have extracted all they could from the originally noble idea,
and made it subservient to their narrow-minded sectarian views.
Their false conceptions of matter have led the Christians from
the earliest day to identify woman with Evil and matter notwithstanding
the worship paid by the Roman Catholic Church to the Virgin.
But the latest application of the misunderstood Indian formula
by the Pessimists in Germany is quite original, and rather unexpected,
as we shall see. To draw any analogy between a highly metaphysical
teaching, and Darwin's theory of physical evolution would, in
itself, seem rather a hopeless task. The more so as the theory
of natural selection does not preach any conceivable extermination
of being, but, on the contrary, a continuous and ever increasing
development of life. Nevertheless, German ingenuity has
contrived, by means of scientific paradoxes and much sophistry,
to give it a semblance of philosophical truth. The old Indian
tenet itself has not escaped litigation at the hands of modem
pessimism. The happy discoverer of the theory, that the origin
of evil dates from the protoplasmic Amoeba, which divided itself
for procreation, and thus lost its immaculate homogeneity, has
laid claim to the Aryan archaic formula in his new volume. While
extolling its philosophy and the depth of ancient conceptions,
he declares that it ought to be viewed "as the most profound
truth precogitated and robbed by the ancient sages
from modern thought"!
It thus follows that the deeply religious Pantheism of the Hindu
and Buddhist philosopher, and the occasional vagaries of the pessimistic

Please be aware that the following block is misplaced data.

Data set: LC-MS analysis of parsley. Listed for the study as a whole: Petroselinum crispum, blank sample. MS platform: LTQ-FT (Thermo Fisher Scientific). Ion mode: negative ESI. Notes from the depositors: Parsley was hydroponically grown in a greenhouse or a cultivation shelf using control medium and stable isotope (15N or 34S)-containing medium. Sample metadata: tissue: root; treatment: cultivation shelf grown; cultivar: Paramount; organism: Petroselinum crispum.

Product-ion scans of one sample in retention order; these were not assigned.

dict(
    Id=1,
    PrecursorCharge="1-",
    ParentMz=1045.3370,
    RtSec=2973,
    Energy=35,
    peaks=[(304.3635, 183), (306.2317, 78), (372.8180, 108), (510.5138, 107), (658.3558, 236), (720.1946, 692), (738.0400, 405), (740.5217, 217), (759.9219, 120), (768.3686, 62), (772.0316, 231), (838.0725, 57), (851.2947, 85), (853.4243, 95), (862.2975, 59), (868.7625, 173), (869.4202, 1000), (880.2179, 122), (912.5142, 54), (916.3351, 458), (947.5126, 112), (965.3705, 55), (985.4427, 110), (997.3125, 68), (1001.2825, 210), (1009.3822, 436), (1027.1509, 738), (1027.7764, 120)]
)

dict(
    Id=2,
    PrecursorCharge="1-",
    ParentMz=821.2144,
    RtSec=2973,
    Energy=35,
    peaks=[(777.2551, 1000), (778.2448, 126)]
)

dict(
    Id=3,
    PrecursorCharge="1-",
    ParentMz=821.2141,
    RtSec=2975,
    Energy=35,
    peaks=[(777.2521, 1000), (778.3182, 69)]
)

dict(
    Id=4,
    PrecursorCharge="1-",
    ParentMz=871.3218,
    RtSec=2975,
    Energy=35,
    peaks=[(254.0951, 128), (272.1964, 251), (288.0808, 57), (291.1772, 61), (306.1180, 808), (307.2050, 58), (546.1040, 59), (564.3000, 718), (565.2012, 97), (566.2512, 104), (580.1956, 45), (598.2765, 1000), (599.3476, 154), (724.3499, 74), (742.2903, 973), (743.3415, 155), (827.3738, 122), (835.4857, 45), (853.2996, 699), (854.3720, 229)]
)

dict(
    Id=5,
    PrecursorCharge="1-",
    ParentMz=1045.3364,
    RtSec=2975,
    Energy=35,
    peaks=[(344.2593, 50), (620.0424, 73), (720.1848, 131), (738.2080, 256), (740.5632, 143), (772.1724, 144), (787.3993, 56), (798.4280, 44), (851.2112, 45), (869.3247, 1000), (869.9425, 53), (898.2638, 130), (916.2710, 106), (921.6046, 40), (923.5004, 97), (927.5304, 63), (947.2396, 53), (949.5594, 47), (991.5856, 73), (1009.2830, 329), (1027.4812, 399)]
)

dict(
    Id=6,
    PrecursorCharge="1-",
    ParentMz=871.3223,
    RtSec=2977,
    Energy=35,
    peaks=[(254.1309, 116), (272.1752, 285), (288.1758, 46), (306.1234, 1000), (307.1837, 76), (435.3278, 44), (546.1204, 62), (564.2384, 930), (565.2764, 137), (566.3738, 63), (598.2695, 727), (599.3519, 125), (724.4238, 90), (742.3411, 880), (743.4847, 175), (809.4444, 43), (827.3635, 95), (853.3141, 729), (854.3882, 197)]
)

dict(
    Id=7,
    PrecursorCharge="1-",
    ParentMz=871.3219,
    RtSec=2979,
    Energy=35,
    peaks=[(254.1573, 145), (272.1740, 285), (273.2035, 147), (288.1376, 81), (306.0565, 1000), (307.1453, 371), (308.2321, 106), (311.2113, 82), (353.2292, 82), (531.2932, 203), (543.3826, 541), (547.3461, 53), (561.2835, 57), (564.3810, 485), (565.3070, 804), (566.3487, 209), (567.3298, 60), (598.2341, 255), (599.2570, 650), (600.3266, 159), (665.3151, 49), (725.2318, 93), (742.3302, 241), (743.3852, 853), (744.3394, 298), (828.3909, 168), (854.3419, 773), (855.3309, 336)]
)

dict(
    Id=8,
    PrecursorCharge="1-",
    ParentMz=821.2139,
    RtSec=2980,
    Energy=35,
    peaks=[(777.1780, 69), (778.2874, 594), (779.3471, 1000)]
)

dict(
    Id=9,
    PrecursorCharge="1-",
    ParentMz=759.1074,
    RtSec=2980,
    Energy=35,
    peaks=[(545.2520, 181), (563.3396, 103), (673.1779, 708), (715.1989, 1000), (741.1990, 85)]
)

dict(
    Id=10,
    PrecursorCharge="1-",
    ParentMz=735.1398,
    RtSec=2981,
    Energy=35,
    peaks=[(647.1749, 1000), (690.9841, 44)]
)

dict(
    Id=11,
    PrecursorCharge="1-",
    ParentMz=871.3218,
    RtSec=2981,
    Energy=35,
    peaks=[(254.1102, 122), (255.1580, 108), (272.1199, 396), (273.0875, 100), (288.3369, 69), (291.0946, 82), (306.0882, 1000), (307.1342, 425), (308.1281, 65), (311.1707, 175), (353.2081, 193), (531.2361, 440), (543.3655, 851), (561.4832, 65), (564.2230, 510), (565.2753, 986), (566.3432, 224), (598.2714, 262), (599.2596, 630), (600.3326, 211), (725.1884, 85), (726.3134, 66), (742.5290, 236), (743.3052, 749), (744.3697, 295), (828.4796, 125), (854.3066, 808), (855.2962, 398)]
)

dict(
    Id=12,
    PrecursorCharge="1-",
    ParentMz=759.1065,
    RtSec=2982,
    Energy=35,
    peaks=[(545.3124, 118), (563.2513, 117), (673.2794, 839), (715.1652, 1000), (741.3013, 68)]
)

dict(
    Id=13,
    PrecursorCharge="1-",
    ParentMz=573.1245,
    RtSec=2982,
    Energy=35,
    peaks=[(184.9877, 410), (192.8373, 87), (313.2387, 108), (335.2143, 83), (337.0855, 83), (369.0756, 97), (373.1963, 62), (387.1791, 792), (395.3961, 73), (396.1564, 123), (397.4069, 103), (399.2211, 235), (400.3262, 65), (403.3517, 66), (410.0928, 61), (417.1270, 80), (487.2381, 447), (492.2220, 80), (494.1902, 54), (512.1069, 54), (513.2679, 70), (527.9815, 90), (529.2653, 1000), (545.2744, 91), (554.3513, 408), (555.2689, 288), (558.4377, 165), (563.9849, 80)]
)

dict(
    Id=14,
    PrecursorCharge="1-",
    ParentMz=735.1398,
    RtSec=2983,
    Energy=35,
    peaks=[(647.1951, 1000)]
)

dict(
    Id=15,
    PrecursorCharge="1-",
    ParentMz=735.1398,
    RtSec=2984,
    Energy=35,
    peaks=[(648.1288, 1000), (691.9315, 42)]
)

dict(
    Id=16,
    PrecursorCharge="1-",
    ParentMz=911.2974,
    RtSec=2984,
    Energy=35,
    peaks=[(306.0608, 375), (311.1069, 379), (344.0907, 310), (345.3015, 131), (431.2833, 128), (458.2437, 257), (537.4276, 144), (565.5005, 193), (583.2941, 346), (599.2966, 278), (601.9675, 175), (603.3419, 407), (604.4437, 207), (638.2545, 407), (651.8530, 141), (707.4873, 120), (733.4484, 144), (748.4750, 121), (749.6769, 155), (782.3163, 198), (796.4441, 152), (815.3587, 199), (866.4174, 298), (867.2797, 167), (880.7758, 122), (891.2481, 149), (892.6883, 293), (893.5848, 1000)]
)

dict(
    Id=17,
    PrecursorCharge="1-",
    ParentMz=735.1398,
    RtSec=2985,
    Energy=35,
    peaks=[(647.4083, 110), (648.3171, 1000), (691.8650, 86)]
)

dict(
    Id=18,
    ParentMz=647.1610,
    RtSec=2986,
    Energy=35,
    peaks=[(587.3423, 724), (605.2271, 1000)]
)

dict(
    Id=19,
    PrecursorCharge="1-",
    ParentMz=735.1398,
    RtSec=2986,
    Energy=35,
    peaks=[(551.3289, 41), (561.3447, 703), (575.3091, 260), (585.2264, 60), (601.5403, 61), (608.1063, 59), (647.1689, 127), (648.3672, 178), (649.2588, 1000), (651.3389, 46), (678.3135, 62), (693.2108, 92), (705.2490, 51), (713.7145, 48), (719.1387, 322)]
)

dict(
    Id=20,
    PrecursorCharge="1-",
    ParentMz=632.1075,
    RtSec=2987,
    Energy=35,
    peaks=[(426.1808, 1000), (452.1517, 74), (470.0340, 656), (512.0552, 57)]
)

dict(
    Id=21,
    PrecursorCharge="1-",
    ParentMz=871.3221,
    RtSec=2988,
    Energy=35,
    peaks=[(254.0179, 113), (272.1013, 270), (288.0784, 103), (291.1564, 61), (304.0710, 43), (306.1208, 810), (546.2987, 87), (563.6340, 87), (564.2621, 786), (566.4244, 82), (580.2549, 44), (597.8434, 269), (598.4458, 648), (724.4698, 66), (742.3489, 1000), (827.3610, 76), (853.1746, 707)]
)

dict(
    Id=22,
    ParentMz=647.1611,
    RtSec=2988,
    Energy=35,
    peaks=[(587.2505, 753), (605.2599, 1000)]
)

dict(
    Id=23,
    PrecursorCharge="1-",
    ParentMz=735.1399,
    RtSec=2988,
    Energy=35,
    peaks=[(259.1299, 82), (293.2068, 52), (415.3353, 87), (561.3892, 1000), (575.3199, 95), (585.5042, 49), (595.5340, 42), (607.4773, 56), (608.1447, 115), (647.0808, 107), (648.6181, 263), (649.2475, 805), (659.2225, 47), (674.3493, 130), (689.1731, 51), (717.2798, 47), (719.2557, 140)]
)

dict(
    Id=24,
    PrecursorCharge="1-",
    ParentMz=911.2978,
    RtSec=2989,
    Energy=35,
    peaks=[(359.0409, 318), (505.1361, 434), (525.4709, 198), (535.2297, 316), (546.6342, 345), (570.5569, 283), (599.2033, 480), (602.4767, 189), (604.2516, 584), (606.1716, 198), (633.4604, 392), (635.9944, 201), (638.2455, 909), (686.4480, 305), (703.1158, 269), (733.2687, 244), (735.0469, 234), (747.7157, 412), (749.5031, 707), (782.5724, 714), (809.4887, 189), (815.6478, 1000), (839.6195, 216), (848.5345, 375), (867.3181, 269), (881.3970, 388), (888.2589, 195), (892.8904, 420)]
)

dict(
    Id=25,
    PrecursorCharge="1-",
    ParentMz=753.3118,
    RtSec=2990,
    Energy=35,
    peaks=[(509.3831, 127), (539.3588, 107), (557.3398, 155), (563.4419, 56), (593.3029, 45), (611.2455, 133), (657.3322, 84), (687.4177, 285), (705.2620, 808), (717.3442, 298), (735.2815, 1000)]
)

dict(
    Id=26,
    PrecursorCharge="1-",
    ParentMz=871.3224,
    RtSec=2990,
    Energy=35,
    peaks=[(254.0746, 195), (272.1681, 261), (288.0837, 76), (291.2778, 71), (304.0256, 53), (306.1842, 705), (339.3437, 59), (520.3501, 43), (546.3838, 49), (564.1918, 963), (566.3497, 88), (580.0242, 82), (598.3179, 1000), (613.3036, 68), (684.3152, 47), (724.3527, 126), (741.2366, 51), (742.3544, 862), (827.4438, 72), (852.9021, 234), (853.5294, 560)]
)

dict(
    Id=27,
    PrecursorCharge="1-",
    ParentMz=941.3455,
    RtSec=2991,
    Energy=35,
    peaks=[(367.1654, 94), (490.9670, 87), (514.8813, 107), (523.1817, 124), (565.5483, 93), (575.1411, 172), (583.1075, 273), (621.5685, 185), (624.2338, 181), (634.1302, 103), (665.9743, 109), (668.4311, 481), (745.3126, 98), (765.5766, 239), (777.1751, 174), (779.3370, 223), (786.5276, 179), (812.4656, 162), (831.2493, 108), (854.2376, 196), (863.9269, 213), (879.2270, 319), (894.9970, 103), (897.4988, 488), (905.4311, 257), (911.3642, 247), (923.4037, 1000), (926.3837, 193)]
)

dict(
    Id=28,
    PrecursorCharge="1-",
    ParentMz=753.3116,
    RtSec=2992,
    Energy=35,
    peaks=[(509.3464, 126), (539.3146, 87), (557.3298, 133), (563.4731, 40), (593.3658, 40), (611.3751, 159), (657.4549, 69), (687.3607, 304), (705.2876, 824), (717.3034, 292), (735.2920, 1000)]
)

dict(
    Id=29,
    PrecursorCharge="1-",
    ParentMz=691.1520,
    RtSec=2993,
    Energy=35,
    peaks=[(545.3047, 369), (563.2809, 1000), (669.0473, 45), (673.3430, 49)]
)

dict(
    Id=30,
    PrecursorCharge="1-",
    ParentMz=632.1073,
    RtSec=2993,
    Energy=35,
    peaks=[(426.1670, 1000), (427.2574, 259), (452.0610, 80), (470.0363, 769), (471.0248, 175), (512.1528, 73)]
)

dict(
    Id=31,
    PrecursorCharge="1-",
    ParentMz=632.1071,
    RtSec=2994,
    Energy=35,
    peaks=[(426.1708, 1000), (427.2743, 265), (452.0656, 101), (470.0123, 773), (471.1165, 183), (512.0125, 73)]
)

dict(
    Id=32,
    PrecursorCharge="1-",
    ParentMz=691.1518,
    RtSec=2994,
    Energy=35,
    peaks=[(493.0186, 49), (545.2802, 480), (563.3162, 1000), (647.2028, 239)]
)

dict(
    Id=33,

materialist, are placed on the same level and identified by "modern
thought." The impassable chasm between the two is ignored.
It matters little, it seems, that the Pantheist, recognizing no
reality in the manifested Kosmos, and regarding it as a simple
illusion of his senses, has to view his own existence also as
only a bundle of illusions. When, therefore, he speaks of the
means of escaping from the sufferings of objective life, his view
of those sufferings, and his motive for putting an end to existence
are entirely different from those of the pessimistic materialist.
For him, pain as well as sorrow are illusions, due to attachment
to this life, and ignorance. Therefore he strives after eternal,
changeless life, and absolute consciousness in the state of Nirvana;
whereas the European pessimist, taking the "evils" of
life as realities, aspires when he has the time to aspire
after anything except those said mundane realities, to
annihilation of "being," as he expresses it.
For the philosopher there is but one real life, Nirvanic bliss,
which is a state differing in kind, not in degree only, from
that of any of the planes of consciousness in the manifested universe.
The Pessimist calls "Nirvana" superstition, and explains
it as "cessation of life," life for him beginning and
ending on earth. The former ignores in his spiritual aspirations
even the integral homogeneous unit, of which the German Pessimist
now makes such capital. He knows of, and believes in only the
direct cause of that unit, eternal and ever living, because
the ONE uncreated, or rather not
evoluted. Hence all his efforts are directed toward the speediest